In 2018, the Cuban stories screening seem less about the changing country today, and more about backstories drawn from their childhood. Specifically, both these tales were inspired by their father (this is an unrelated coincidence, and just an observation).

Last year, 2017 Sundance saw many more stories about Cuba TODAY, from short docs at the Wifi Park, to the new home-buyers market, to a well-attended English language school awaiting “la Yuma”. Let’s not forget Give Me Future, about the Havana concert performance by Major Lazer. The 2017 Cuban slate were all about the future.

This year, however, Sundance selections force us to view Cuban narratives from the inside, that is, personal stories. Here’s two to keep an eye on.

Un Traductor (A Translator)

(Un Traductor)

In Competition for International Features is Un Traductor. Director Sebastian Barriuso tells the brave (and soul-crushing) tale of his father in Cuba during 1989, “a professor of Russian literature who was ordered out of the classroom and into the hospital”, to serve as a translator between dying children, their parents, & medical staff after the Chernobyl explosion. Rodrigo Santoro (of Westworld) plays the lead. In those years, Cuba developed a program for hospitalizing and treating the children from this international tragedy. If you don’t know about the real life incident, read about the Chernobyl Disaster, which is a cautionary tale on Nuclear accidents. Un Traductor is the story of a family man pulled into the center of this trauma. “Whether Malin’s life was enriched or destroyed by his assignment was never part of the greater equation” reads The Hollywood Reporter (read the full review here). The film was a Canadian-Cuban production, produced by Creative Artisans Media.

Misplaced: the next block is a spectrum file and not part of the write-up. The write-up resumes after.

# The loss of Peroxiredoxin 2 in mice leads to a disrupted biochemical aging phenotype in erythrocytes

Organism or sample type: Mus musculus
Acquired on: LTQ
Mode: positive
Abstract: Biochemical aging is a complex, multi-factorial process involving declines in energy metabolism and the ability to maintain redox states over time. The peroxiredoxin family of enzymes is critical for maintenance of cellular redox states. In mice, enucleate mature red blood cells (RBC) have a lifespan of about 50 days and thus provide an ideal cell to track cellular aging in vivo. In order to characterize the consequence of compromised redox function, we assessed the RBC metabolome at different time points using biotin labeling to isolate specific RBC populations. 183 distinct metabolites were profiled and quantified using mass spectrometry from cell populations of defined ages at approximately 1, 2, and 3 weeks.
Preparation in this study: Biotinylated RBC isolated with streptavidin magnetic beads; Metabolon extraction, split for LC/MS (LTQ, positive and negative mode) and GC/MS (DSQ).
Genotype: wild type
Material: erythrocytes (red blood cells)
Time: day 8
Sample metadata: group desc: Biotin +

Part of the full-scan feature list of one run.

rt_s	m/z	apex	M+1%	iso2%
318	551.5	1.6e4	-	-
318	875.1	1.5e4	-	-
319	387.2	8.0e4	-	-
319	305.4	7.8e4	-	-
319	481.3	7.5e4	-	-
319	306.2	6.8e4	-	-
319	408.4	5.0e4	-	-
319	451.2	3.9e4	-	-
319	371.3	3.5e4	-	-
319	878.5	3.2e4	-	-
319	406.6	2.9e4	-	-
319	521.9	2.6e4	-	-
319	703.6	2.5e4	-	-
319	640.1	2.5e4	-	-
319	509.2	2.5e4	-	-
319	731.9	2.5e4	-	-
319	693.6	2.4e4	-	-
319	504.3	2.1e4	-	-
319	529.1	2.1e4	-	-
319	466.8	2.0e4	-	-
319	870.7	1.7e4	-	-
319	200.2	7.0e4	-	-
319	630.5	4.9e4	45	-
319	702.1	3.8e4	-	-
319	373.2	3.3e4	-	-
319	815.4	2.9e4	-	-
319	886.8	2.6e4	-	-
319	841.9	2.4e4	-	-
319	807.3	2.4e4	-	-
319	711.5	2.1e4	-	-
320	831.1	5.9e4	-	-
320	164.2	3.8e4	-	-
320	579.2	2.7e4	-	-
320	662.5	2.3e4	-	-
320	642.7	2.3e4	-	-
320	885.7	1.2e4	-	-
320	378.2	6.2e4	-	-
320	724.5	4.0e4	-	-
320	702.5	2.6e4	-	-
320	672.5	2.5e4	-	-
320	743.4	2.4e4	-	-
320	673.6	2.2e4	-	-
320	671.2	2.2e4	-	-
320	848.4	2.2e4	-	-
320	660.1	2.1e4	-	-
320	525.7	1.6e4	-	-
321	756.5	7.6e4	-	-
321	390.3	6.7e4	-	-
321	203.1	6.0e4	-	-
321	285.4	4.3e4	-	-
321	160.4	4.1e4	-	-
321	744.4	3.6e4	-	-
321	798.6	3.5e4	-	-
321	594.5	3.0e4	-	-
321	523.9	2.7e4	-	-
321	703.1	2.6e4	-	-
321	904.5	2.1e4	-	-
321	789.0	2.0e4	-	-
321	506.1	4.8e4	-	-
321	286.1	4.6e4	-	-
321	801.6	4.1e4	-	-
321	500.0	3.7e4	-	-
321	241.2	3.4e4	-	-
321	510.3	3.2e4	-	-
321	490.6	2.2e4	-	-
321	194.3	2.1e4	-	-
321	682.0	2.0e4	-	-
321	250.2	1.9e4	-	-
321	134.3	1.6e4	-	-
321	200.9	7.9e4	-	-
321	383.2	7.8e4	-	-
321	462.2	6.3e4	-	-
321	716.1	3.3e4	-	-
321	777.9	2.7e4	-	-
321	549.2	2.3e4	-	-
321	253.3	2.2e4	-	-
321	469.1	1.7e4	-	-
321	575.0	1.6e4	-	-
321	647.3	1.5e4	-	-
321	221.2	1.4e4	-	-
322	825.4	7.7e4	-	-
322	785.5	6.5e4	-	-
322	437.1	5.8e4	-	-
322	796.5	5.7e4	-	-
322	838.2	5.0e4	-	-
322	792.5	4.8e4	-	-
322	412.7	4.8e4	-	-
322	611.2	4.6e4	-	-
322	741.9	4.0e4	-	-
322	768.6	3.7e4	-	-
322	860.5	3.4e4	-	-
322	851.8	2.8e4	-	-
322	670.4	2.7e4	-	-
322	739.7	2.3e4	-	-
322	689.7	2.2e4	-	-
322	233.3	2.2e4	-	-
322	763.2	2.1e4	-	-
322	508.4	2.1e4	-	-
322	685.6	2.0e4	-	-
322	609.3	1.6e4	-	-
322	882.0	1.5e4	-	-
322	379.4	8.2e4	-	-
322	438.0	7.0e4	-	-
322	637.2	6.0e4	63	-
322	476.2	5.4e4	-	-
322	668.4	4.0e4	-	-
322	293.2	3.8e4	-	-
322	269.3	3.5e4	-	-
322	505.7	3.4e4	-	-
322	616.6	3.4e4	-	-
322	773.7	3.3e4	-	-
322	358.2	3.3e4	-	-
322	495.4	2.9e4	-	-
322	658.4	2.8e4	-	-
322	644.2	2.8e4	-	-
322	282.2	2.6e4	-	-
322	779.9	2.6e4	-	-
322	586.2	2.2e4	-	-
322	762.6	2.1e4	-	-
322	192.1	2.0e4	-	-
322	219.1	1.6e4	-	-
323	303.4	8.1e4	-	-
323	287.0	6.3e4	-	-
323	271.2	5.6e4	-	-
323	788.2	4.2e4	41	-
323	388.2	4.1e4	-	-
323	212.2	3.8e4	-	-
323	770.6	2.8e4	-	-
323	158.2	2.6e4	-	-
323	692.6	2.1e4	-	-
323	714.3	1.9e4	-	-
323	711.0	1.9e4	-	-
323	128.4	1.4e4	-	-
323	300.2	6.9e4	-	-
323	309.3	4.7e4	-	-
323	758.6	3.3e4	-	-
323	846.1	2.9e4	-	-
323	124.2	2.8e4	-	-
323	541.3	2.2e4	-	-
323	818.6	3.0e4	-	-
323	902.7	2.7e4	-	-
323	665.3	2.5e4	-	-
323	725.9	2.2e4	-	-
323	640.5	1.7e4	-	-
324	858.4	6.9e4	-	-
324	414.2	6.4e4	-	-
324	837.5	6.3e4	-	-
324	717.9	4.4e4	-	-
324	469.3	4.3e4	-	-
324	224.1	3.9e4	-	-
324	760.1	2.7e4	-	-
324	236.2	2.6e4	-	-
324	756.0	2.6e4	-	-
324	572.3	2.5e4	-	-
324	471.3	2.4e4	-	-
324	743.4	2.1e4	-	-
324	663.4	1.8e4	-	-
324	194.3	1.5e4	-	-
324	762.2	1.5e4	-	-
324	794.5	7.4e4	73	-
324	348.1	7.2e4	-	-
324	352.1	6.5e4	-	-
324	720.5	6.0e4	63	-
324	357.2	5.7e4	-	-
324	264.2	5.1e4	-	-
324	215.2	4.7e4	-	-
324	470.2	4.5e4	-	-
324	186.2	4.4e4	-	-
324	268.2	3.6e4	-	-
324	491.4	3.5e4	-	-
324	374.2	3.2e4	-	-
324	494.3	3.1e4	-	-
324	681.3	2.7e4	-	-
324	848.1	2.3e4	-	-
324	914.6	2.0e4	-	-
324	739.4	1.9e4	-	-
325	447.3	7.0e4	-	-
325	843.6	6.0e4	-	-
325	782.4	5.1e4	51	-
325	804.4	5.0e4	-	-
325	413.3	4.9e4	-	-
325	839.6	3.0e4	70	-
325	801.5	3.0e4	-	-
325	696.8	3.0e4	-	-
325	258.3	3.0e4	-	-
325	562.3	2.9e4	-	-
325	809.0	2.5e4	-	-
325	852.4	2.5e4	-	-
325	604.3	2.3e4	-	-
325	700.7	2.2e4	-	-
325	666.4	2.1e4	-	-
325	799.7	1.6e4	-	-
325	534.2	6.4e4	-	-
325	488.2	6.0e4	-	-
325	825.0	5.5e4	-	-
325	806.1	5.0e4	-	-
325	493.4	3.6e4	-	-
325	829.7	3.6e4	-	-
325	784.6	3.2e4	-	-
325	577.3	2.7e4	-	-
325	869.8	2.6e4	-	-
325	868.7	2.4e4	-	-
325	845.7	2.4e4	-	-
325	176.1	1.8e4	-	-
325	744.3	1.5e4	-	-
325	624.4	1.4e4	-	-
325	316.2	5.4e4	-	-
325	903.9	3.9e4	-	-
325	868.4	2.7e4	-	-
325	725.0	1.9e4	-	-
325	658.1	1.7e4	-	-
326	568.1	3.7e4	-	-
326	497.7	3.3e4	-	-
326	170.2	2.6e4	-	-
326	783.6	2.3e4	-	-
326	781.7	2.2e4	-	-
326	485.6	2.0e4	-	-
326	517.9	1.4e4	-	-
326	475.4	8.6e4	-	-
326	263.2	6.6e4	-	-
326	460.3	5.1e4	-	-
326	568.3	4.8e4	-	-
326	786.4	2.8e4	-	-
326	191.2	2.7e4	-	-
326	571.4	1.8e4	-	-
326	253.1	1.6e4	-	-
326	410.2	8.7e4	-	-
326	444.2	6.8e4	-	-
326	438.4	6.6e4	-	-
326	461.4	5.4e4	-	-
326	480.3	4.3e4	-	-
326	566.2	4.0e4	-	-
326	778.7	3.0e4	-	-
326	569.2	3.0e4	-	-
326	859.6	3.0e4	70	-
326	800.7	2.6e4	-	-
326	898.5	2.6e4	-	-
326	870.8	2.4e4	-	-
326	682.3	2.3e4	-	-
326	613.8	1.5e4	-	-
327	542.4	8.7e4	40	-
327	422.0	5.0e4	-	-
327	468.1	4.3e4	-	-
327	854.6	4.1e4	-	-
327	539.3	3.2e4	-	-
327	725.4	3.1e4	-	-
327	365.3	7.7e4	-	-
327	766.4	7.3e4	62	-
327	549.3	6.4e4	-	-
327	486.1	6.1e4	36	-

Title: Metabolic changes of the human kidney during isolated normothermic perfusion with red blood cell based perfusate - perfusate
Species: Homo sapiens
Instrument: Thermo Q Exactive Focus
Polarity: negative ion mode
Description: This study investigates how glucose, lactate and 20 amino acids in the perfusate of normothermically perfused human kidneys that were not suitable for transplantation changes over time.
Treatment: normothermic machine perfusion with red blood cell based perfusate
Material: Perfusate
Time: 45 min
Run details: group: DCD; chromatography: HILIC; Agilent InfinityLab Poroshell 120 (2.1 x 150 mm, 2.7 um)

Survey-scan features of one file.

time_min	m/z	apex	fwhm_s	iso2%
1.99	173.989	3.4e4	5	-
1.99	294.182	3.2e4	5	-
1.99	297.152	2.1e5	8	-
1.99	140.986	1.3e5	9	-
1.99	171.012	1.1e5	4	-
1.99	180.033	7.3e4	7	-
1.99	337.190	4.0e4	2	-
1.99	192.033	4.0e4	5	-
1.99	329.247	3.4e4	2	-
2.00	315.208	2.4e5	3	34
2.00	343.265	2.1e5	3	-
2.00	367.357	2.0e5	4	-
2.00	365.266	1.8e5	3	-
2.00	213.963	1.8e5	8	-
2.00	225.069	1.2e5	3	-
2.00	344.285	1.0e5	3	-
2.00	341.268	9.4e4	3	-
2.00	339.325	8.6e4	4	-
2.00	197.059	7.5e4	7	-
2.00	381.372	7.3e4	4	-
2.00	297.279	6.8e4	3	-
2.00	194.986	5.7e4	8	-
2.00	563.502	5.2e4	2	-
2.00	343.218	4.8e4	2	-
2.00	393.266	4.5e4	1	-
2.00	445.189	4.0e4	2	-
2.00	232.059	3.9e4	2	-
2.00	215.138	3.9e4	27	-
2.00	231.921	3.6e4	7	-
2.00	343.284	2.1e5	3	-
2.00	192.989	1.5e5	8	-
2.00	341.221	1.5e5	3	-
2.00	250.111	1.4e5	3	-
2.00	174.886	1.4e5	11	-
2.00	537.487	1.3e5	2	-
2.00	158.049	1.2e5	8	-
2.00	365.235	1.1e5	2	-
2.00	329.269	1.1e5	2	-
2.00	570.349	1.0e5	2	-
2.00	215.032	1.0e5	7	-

Screening Times at Sundance:
Fri. 1/19, 2:30 p.m., Prospector, PC
Sat. 1/20, 1:00 p.m., Redstone 2, PC
Sat. 1/20, 11:59 p.m., Tower, SLC
Mon. 1/22, 6:00 p.m., Sundance Resort, Provo
Thu. 1/25, 6:00 p.m., PC Library, PC
Fri. 1/26, 10:00 a.m., Holiday 4, PC
For more info on cast & crew, visit Sundance listing.

El Pescador (The Fisherman)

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(El Pescador)

El Pescador is a short film about a fathers love and sacrifice to put his daughter before himself. Of all the information I’ve sought on this film, the most striking overview was an article and Q&A by Remezcla. “Well, my dad is a fisherman. This is a story that’s very much about us.” says the Director. “So this was a way to give my father a kind of gift because he sacrificed so much for us. In fact, he’s an economist but in the 90’s things were so difficult here in Cuba that professionals everywhere had to find other sources of income.” And so this short story begins…

Fri. 1/19, 9:00 p.m., Temple, PC
Sat. 1/20, noon, Broadway 6, SLC
Sat. 1/20, 9:30 p.m., Redstone 1, PC